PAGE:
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Restricted activities for registered psychiatric nurses may be carried out only in the course of practising psychiatric nursing. These activities are set out in section​​s 6 and 7 of the Regulation. Section 6 activities do not require an order, but section 7 activities do require an order from a listed he​alth professional. See the section outlined in red in the diagram above illustrating where restricted activities are within the RPN scope of practice model.

Remember the definition of psychiatric nursing:

Psychiatric nursing is the health profession in which a person provides the following services:

  • Health care for the promotion, maintenance and restoration of health, with a focus on psychosocial, mental or emotional health.​

  • Prevention, treatment and palliation of illness and injury, with a focus on psychosocial, mental or emotional disorders and conditi​ons and associated or comorbid physiological conditions, primarily by assessing health status, planning, implementing and evaluating interventions, and coordinating health services.

Registrants who have questions about RPN scope of practice should contact BCCNM.

In this section​

5.1 Restricted activities that do not require an order

5.2 Medical aesthetics​

5.3 Restricted activities that require an order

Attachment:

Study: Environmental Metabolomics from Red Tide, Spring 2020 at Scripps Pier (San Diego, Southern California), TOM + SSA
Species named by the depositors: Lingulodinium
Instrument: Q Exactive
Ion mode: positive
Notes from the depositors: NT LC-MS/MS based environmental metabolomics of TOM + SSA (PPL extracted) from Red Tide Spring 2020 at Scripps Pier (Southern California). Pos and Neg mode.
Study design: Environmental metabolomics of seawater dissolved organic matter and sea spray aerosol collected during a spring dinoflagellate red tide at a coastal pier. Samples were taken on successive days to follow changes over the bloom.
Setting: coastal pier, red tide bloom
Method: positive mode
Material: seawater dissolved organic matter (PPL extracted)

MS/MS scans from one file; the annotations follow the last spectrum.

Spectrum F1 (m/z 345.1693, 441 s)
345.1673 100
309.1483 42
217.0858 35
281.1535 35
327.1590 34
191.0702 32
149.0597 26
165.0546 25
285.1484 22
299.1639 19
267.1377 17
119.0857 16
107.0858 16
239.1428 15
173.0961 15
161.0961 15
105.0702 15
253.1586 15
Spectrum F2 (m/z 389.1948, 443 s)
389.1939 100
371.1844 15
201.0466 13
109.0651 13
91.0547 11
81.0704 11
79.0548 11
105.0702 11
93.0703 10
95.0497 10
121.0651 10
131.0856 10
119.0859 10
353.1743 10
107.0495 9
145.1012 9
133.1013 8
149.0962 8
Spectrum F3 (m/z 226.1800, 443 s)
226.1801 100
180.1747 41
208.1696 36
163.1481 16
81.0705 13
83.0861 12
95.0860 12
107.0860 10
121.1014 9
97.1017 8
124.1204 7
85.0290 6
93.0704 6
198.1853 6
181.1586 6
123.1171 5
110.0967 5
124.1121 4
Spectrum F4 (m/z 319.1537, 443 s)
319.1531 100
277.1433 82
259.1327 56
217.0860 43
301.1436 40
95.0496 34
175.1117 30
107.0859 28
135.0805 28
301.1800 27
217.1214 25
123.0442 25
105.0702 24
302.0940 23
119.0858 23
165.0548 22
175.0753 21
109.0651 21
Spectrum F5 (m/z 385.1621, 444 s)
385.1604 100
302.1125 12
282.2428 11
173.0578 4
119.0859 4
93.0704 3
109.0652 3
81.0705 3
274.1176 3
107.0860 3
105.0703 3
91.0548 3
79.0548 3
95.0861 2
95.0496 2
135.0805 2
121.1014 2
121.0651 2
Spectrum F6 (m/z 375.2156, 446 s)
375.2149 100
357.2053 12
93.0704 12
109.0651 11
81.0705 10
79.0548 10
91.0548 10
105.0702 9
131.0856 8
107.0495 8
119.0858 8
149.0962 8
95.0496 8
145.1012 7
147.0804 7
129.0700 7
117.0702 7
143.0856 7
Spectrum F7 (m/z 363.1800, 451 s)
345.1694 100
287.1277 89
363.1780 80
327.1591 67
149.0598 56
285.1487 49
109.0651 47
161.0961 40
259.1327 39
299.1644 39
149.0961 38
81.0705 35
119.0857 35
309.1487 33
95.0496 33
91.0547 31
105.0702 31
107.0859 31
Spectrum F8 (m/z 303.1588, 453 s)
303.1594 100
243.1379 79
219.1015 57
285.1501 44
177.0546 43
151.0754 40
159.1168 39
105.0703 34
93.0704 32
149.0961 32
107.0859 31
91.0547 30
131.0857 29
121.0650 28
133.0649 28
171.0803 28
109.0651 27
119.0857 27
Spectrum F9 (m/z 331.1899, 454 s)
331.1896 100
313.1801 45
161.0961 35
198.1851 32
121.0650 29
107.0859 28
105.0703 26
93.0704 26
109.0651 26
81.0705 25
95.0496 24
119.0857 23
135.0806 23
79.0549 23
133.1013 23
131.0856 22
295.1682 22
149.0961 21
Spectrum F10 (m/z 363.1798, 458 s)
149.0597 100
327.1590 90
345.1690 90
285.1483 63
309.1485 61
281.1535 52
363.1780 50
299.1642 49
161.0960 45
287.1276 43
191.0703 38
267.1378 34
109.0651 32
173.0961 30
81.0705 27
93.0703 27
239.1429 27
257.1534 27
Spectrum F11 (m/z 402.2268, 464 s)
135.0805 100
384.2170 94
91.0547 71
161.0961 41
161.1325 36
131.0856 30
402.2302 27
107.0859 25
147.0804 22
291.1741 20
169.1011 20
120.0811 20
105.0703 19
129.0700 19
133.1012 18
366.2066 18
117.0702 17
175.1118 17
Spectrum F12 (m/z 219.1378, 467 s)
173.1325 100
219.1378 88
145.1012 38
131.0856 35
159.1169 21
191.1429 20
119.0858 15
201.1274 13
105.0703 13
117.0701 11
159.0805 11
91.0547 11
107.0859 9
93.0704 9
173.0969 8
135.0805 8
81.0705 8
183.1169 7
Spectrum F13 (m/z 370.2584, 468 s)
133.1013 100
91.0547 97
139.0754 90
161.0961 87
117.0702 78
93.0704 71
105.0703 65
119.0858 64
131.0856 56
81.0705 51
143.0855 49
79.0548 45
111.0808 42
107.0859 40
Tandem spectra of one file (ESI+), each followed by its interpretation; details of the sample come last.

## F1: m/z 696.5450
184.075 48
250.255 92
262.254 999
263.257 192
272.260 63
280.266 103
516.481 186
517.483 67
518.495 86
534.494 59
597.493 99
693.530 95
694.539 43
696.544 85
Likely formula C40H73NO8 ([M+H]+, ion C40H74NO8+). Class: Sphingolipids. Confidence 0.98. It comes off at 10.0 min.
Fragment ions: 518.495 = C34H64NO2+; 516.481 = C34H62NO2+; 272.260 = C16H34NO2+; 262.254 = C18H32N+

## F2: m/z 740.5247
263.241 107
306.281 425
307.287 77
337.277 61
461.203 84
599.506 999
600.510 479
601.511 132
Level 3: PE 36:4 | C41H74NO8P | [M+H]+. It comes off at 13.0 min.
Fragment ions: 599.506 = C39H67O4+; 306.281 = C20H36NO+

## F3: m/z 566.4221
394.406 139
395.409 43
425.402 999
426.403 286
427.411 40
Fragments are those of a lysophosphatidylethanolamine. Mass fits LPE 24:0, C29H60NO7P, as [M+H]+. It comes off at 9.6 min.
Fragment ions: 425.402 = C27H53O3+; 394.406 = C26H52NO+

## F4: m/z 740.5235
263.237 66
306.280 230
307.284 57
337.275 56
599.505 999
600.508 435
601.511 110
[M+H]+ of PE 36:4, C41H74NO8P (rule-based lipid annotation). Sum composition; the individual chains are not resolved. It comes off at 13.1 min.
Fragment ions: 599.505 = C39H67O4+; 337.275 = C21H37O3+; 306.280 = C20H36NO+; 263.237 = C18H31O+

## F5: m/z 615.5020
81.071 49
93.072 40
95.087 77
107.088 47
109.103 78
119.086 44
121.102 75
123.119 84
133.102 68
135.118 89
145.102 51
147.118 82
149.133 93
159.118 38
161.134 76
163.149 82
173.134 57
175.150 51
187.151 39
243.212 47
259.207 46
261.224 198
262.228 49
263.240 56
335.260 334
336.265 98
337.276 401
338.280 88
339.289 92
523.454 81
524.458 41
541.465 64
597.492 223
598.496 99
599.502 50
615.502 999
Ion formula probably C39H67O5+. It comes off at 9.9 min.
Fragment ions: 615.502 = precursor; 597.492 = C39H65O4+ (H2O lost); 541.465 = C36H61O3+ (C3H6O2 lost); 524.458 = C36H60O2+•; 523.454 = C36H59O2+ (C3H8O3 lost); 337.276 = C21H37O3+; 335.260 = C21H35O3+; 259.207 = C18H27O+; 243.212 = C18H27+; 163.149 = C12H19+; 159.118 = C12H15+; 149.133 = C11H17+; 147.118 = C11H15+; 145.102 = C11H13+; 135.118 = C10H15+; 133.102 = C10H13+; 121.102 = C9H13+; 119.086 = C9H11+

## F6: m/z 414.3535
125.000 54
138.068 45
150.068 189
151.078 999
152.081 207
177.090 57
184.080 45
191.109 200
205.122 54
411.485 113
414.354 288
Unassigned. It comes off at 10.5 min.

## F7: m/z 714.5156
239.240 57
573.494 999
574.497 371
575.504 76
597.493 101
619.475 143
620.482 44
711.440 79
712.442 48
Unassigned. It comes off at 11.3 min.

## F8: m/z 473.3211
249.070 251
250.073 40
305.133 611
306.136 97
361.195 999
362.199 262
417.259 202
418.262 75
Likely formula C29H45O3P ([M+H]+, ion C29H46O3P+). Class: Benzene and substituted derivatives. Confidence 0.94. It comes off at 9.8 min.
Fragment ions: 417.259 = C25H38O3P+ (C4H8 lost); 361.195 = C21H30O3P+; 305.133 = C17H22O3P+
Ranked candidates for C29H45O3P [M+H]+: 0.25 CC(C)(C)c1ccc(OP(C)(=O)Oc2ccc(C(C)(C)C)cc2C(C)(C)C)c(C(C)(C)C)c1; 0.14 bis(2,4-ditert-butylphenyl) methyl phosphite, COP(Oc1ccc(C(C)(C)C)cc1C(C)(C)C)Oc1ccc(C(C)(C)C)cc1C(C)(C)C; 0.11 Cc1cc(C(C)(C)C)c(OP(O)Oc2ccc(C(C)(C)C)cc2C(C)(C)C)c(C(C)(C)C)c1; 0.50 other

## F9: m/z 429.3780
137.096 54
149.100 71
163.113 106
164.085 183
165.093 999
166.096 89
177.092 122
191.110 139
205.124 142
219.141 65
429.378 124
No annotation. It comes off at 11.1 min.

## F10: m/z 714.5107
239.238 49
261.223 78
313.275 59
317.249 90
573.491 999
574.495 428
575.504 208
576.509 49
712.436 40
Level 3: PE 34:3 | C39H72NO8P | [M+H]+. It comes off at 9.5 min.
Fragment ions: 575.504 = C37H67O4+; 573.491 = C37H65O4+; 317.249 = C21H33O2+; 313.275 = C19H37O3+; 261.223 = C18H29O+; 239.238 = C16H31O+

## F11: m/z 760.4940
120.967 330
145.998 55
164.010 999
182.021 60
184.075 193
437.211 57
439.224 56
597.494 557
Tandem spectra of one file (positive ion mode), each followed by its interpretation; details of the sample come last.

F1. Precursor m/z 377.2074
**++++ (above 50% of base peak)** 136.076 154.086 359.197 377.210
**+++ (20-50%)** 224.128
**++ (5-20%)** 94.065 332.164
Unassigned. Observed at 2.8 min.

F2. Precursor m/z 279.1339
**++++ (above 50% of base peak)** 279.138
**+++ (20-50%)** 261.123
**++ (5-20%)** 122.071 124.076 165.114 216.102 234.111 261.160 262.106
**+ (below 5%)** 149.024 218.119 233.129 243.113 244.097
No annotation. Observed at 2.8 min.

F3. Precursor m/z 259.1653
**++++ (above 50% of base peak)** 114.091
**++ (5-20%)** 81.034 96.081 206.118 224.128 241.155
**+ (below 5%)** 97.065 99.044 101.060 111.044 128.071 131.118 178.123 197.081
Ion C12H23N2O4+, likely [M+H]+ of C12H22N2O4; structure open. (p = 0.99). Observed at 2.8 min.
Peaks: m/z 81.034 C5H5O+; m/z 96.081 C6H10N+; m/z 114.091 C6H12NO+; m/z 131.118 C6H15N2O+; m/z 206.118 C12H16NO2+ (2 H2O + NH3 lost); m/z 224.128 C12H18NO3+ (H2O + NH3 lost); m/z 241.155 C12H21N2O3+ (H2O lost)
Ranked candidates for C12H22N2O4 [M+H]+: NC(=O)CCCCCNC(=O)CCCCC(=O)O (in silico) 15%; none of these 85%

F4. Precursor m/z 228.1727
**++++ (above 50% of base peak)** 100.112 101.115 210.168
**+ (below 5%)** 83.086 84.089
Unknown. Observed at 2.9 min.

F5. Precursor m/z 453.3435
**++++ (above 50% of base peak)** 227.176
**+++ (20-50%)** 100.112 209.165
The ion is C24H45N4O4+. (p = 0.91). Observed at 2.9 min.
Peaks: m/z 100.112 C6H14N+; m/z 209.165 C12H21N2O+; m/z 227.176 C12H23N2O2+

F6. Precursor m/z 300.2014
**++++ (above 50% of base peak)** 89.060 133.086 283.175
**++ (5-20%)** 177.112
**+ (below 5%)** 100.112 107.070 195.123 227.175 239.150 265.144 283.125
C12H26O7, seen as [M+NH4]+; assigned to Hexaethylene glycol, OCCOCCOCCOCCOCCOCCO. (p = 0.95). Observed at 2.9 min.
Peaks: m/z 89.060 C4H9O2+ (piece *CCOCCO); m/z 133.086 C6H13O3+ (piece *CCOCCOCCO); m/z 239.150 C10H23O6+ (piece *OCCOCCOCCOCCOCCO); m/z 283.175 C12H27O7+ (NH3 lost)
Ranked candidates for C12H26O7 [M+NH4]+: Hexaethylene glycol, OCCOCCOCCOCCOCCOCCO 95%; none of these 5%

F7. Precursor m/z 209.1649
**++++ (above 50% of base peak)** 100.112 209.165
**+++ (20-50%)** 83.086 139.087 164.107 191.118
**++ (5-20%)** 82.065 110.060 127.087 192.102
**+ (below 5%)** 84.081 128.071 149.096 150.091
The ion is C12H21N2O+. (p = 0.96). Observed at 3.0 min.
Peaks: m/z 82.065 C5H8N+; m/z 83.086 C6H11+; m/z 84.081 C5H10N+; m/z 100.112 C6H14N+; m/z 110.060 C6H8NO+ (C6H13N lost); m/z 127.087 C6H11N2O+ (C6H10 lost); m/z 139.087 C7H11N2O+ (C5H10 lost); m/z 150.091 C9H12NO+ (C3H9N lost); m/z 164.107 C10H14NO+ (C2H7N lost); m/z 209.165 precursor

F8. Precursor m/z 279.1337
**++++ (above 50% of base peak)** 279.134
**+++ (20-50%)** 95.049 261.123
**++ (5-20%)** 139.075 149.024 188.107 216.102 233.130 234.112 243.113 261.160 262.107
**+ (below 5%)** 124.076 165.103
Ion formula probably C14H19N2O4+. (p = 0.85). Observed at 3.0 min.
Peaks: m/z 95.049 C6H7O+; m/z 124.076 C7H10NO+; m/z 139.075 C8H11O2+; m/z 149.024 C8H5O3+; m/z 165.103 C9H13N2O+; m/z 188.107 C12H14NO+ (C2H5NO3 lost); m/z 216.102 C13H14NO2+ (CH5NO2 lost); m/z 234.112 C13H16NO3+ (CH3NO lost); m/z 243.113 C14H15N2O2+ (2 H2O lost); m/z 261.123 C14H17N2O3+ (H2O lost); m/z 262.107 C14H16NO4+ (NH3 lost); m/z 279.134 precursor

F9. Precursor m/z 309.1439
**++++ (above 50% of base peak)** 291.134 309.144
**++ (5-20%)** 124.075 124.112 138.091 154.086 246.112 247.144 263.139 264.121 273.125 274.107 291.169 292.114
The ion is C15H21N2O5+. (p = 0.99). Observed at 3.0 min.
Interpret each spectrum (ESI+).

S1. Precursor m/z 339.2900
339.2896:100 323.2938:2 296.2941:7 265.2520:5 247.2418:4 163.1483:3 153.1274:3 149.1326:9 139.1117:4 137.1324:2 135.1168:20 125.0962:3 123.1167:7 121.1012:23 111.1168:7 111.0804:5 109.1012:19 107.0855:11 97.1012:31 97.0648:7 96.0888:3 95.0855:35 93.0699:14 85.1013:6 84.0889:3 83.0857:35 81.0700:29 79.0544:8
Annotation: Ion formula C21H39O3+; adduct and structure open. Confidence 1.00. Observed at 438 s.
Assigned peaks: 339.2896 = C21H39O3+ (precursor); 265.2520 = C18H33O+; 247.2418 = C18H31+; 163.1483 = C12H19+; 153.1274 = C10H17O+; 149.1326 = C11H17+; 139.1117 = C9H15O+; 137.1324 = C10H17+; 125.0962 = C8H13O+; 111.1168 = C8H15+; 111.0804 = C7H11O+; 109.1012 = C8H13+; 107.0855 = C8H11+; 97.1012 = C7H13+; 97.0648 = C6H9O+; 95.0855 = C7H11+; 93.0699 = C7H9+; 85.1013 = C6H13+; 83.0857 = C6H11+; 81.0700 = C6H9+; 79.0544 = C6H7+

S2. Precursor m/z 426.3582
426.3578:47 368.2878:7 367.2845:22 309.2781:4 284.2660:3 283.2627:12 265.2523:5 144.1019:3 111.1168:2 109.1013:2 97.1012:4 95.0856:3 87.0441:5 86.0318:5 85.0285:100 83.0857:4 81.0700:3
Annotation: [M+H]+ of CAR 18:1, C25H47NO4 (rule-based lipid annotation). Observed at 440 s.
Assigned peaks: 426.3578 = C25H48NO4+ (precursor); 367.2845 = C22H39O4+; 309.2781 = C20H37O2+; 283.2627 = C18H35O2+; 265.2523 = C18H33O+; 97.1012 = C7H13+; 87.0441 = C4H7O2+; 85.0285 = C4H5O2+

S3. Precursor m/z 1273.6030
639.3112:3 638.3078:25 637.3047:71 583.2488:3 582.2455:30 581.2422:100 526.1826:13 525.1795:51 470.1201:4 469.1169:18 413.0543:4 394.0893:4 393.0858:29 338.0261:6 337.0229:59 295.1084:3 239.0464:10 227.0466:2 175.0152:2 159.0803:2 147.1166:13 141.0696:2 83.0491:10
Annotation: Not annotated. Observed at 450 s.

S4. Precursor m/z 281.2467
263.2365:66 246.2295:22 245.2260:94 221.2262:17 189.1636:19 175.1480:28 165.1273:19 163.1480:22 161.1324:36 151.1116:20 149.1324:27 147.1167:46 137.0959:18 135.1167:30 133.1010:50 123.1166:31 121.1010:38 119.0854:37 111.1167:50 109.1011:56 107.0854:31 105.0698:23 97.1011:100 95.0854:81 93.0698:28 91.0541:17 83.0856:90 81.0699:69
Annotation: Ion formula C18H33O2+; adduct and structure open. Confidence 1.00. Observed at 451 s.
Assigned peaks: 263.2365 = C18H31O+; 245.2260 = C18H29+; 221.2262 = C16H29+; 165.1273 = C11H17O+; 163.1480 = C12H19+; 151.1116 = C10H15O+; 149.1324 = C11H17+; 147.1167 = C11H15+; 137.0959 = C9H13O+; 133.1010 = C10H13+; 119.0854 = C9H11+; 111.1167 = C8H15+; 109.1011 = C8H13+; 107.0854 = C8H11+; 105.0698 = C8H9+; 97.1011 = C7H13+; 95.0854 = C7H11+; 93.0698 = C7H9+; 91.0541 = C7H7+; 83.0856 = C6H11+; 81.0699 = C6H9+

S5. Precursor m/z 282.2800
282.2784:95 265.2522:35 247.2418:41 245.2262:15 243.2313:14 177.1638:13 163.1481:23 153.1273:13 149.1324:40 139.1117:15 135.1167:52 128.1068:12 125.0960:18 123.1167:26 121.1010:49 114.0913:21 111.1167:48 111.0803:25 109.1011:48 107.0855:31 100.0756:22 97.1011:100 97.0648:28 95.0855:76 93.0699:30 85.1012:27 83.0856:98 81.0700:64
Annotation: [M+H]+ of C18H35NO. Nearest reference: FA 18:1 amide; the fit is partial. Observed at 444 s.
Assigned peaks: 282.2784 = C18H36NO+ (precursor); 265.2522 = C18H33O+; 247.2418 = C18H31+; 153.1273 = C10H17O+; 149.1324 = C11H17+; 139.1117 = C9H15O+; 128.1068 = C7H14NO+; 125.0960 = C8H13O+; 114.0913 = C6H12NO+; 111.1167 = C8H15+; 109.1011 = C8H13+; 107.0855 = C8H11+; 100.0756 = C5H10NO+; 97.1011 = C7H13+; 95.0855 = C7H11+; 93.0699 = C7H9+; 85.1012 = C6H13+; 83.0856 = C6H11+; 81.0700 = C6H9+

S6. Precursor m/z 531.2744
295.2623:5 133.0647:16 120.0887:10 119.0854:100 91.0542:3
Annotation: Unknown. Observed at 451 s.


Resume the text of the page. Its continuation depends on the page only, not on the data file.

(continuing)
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900 – 200 Granville St
Vancouver, BC  V6C 1S4

​Toll-free 1.866.880.7101 (within Canada only) ​

We acknowledge the rights and title of the First Nations on whose collective unceded territories encompass the land base colonially known as British Columbia. We give specific thanks to the hən̓q̓əmin̓əm̓ speaking peoples the xʷməθkʷəy̓əm (Musqueam) and sel̓íl̓witulh (Tsleil-Waututh) Nations and the Sḵwx̱wú7mesh-ulh Sníchim speaking Peoples the Sḵwx̱wú7mesh Úxwumixw (Squamish Nation), on whose unceded territories BCCNM’s office is located. We also give thanks for the medicines of these territories and recognize that laws, governance, and health systems tied to these lands and waters have existed here for over 9000 years.

We also acknowledge the unique and distinct rights, including rights to health and wellness, of First Nations, Métis, and Inuit peoples from elsewhere in Canada who now live in British Columbia. As leaders in the settler health system, we acknowledge our responsibilities to these rights under international, national, and provincial law.​